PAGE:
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Cold winds dont stop Hurricane Hunters: Winter storm missions begin

Stephen Losey

Cold winds dont stop Hurricane Hunters: Winter storm missions begin
The Hurricane Hunters flew their first mission to study winter storms this winter season out of Keesler Air Force Base in Mississippi on Tuesday.

A WC-130J Super Hercules from the 53rd Weather Reconnaissance Squadron takes off Dec. 15, 2020, from Keesler Air Force Base, Miss. (2nd Lt. Christopher Carranza/Air Force)

The WC-130J Super Hercules aircraft of the 53rd Weather Reconnaissance Squadron are best known for flying through the eyes of furious hurricanes. But even in the winter months, the Air Force said in a Thursday release, Hurricane Hunters are needed to collect vital meteorological data on severe seasonal storms.

The aircraft survey winter storms for much the same reason as they survey tropical disturbances during the hurricane season — to collect rare data over the water, that can be used to better refine weather models.

The winter storm season began on Nov. 1, the release said. But the Hurricane Hunters weren’t needed for another month and a half, when a storm appeared about to form in the Atlantic Ocean.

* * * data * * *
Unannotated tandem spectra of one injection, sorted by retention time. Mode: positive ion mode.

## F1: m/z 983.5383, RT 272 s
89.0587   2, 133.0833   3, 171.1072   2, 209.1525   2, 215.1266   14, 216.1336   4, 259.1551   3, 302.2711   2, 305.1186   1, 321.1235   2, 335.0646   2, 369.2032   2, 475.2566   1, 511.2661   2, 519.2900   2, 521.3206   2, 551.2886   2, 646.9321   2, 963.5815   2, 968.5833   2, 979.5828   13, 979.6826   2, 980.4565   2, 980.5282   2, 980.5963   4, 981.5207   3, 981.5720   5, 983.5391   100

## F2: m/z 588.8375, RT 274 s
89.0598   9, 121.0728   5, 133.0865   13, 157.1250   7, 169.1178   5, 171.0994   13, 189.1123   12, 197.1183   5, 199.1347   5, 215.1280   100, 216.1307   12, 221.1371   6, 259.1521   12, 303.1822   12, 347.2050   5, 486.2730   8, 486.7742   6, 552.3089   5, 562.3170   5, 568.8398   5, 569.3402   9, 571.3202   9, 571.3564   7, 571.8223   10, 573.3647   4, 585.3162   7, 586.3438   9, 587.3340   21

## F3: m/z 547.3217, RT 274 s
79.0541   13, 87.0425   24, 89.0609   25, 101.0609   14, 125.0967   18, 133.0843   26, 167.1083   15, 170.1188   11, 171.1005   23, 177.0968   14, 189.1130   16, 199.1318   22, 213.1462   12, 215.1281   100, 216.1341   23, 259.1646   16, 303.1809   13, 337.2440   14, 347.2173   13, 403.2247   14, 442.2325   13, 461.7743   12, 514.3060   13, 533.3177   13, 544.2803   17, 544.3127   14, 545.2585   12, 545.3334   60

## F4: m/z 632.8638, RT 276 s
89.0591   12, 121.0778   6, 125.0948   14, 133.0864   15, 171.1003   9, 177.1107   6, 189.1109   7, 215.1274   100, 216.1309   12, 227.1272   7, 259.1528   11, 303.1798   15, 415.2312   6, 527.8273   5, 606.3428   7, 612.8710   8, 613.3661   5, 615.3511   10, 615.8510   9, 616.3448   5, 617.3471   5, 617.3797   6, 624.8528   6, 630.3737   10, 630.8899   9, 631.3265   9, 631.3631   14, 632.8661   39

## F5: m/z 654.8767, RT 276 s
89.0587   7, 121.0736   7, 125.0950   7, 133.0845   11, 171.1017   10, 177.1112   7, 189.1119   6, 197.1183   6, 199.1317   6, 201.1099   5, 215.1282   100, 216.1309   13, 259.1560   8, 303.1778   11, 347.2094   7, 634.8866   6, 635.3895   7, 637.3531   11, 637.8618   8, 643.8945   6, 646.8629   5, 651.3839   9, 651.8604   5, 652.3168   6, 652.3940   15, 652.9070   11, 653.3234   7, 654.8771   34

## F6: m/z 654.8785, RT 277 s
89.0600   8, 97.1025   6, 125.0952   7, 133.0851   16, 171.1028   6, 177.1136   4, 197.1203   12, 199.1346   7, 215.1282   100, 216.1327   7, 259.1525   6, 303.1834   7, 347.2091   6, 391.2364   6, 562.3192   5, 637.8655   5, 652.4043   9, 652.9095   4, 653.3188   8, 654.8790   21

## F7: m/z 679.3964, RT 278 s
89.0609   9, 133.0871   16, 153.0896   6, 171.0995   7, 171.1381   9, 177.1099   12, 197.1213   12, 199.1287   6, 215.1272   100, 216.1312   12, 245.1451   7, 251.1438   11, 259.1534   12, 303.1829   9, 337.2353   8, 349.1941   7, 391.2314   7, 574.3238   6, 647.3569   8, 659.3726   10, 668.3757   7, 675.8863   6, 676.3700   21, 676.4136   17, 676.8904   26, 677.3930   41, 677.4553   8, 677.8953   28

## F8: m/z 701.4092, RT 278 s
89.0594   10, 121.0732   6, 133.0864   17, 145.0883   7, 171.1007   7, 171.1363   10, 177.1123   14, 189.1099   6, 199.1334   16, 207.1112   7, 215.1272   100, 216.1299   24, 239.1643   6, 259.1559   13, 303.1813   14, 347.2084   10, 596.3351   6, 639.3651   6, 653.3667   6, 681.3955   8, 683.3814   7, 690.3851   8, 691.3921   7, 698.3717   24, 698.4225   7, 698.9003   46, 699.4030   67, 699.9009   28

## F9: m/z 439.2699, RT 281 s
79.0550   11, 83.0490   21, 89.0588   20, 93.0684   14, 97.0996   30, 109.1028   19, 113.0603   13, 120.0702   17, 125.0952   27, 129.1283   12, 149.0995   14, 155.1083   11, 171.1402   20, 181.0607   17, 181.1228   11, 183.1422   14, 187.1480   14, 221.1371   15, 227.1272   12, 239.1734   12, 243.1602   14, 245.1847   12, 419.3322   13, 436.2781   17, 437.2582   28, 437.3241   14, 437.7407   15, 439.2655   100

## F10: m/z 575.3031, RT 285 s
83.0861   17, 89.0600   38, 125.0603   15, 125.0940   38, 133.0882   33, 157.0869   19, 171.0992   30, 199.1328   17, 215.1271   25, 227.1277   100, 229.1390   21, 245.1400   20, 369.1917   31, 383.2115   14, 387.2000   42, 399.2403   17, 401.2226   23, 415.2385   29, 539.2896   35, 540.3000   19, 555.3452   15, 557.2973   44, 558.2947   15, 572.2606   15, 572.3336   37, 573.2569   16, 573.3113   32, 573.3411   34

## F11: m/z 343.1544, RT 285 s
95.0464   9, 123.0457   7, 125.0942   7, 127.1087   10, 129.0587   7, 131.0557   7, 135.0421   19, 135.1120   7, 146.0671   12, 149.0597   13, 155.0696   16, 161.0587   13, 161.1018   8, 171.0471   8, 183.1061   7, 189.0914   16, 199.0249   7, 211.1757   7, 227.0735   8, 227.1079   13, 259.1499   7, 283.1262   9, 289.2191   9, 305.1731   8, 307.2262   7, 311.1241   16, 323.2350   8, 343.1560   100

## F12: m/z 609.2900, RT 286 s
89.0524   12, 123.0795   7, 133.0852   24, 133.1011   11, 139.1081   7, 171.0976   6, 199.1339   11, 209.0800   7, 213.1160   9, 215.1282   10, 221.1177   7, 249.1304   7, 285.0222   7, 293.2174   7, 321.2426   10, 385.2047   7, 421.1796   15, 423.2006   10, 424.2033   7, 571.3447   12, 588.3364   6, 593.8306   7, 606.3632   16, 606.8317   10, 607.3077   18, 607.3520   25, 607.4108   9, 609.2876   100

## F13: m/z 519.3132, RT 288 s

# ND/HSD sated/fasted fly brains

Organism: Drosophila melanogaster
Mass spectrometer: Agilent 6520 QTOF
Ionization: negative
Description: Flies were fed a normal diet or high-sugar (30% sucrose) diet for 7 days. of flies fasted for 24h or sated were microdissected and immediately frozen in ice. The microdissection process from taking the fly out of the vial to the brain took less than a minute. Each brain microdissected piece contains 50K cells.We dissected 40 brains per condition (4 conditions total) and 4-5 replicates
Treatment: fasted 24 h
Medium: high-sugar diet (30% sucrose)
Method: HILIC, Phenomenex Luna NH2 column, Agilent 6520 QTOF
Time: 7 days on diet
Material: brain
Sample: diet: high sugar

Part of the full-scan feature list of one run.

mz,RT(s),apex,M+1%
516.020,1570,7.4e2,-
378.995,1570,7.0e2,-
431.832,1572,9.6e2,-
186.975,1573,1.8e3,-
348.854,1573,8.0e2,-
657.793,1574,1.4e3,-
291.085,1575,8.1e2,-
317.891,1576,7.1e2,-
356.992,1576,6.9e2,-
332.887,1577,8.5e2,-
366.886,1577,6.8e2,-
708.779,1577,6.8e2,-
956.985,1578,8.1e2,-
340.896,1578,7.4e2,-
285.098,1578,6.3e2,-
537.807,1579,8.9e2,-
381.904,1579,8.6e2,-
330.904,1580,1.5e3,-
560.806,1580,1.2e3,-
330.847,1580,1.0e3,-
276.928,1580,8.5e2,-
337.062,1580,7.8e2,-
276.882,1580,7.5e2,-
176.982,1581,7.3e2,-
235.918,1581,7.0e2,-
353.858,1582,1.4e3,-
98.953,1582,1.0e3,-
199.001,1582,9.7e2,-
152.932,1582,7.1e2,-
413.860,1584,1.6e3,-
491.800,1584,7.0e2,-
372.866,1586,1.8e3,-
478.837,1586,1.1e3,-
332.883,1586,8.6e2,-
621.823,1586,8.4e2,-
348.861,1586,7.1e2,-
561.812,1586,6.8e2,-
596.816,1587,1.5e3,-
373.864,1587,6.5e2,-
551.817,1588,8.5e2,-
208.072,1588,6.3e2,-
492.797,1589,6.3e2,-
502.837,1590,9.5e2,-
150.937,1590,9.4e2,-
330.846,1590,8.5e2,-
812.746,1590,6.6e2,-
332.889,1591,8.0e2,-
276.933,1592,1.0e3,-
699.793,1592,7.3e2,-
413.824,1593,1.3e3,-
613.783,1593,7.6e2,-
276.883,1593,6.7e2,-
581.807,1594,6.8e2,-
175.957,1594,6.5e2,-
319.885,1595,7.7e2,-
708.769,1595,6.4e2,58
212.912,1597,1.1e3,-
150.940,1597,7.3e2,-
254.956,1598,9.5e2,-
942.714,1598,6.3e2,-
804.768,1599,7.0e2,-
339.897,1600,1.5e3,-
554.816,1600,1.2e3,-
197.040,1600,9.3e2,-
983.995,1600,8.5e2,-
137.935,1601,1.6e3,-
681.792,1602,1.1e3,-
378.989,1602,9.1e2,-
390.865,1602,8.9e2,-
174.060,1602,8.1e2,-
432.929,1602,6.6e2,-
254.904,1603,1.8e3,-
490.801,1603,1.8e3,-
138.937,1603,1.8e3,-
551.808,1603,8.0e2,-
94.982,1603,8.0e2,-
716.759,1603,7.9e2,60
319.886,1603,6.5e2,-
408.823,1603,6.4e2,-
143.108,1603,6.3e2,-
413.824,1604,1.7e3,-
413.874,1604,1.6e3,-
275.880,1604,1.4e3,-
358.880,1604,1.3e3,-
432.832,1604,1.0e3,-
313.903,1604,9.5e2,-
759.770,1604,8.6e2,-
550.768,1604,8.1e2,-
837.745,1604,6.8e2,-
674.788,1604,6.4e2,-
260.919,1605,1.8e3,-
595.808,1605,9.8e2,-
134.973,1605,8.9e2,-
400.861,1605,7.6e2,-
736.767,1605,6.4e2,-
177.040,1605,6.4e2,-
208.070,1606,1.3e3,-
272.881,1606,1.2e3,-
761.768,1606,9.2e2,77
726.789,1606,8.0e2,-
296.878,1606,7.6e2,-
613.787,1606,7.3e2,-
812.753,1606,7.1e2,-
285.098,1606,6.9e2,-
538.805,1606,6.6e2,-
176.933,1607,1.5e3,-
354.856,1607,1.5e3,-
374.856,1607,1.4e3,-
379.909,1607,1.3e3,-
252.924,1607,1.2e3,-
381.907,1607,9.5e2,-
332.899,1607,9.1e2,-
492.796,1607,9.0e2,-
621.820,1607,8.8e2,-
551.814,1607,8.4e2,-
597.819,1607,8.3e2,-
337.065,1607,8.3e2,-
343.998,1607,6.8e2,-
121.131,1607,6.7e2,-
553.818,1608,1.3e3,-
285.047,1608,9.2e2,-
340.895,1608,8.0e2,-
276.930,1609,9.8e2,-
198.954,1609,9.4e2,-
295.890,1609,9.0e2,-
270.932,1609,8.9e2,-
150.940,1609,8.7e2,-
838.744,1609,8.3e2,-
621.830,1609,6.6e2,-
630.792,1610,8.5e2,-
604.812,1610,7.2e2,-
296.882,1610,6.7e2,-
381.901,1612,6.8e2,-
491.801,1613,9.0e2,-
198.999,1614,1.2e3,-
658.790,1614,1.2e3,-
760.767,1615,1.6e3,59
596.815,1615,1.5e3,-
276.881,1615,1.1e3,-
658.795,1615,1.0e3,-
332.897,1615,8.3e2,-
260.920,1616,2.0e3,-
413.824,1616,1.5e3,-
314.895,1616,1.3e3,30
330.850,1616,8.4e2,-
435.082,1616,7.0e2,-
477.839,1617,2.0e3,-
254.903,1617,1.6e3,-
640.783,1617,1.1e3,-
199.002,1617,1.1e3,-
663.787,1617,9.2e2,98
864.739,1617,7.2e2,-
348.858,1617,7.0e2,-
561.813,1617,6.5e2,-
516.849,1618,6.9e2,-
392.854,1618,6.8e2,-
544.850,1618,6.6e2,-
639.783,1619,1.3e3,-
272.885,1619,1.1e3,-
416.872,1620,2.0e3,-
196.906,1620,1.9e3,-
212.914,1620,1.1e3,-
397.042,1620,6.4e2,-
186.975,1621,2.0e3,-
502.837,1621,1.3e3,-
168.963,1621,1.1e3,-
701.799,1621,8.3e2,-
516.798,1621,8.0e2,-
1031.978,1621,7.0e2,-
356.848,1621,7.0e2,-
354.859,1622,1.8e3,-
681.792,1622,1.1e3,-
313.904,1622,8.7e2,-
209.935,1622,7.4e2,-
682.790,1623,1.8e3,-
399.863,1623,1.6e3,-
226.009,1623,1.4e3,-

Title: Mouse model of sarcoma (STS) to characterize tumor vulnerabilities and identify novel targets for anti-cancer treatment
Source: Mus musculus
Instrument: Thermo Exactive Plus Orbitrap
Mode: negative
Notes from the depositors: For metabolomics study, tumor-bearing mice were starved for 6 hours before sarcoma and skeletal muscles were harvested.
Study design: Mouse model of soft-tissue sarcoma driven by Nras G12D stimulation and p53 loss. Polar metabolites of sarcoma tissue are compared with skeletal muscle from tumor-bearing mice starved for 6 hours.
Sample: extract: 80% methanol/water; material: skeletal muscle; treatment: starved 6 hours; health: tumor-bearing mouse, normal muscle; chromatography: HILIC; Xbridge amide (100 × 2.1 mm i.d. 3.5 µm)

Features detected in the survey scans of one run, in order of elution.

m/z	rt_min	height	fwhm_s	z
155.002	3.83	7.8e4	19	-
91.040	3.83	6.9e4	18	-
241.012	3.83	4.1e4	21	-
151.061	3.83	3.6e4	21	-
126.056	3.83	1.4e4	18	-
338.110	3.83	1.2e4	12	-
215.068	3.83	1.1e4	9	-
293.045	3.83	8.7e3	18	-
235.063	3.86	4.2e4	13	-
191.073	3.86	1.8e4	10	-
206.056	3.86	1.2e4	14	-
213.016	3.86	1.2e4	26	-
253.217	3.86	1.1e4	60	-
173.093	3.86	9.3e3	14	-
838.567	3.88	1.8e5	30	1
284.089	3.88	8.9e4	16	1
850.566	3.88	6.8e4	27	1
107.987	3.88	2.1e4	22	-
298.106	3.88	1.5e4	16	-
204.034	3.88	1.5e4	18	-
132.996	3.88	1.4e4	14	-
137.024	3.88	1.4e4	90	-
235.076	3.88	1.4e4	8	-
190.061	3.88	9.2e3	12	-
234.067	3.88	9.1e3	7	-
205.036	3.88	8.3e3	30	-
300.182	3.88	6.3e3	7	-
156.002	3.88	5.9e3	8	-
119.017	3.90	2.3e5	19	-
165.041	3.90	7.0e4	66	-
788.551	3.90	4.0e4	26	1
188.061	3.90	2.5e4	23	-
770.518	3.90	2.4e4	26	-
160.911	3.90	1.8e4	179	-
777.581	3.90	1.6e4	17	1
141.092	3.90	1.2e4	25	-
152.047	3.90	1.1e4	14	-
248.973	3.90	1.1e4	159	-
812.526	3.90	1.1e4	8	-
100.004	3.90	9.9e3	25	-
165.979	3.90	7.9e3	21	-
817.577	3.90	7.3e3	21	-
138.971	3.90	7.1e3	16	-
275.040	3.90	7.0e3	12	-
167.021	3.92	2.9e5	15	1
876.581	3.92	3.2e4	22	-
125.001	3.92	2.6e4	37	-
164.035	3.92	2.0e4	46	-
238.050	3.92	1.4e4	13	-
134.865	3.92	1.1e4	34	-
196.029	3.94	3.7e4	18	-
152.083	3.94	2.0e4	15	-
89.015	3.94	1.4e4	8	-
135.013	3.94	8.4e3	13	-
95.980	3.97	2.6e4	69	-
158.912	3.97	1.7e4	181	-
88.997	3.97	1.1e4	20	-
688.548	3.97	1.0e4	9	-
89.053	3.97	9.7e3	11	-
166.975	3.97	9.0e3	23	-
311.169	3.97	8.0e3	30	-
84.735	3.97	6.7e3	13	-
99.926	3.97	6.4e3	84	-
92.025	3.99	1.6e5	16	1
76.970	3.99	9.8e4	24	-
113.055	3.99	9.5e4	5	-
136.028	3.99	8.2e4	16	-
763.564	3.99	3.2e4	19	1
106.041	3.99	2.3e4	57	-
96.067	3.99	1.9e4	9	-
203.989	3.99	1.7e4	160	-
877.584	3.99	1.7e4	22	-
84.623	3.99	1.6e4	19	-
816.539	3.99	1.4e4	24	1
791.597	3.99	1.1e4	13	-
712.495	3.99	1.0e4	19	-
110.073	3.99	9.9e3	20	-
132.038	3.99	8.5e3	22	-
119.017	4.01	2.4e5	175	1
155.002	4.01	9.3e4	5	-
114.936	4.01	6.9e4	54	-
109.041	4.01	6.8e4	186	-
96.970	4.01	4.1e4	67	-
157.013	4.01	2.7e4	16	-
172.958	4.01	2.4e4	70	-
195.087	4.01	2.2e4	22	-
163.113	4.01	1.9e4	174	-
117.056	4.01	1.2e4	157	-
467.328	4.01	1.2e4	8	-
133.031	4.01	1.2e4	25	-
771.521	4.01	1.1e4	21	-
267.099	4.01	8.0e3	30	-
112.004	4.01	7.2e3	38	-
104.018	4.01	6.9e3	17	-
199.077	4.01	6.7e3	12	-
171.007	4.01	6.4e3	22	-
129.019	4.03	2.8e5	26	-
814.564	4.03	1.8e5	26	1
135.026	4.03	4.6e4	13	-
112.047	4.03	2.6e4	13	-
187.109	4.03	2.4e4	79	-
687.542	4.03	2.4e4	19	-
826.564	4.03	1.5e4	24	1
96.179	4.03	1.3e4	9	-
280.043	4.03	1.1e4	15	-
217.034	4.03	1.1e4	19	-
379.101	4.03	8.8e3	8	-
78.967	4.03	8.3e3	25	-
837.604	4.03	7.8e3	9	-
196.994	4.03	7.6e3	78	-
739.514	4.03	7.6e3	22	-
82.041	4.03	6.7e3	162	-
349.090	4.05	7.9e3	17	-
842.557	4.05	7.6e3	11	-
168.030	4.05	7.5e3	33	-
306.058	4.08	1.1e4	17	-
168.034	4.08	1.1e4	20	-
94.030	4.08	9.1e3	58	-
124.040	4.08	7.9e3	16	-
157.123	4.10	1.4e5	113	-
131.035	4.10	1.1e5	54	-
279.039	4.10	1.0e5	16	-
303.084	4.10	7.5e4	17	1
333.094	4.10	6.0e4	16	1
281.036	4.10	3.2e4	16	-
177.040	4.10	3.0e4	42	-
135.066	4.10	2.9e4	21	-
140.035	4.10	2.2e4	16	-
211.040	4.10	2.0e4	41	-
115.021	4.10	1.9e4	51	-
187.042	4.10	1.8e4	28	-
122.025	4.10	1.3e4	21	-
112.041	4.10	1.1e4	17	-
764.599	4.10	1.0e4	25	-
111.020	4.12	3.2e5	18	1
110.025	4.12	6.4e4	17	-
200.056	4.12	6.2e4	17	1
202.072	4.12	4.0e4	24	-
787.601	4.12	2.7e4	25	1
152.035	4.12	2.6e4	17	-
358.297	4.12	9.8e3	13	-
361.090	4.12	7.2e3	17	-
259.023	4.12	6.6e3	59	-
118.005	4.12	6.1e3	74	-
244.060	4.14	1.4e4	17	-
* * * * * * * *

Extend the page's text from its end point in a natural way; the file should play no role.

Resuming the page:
“For winter storms we don’t fly through the system, we fly in front of the system,” Lt. Col. Kaitlyn Woods, the squadron’s chief aerial weather reconnaissance officer. “This particular one we are doing these next two days is a storm they believe is going to generate off the Gulf Stream off the East Coast, so we want to get ahead of the system to collect what the atmosphere currently looks like and how it will affect the incoming system.”

Hurricane Hunters also fly at much higher altitudes around winter storms than hurricanes formed during the warmer months. When they survey tropical storm systems, the aircraft typically fly through the storms at anywhere from 500 feet to 10,000 feet.

But during winter storms, the Hurricane Hunters fly at altitudes of about 30,000 feet.

The crew on the planes release a meteorological instrument, called a dropsonde, into the storms to collect atmospheric data including the dew point, barometric pressure, wind speed and wind direction. That data is then sent to the National Hurricane Center’s Chief, Aerial Reconnaissance Coordination All Hurricanes, or CARCAH, team in Miami, which then publicly distributes the data so it can be used for more accurate forecasting models from the National Oceanic and Atmospheric Administration.

NOAA’s National Centers for Environmental Prediction in College Park, Maryland, works with CARCAH to schedule Hurricane Hunter missions to study winter storms, the Air Force said.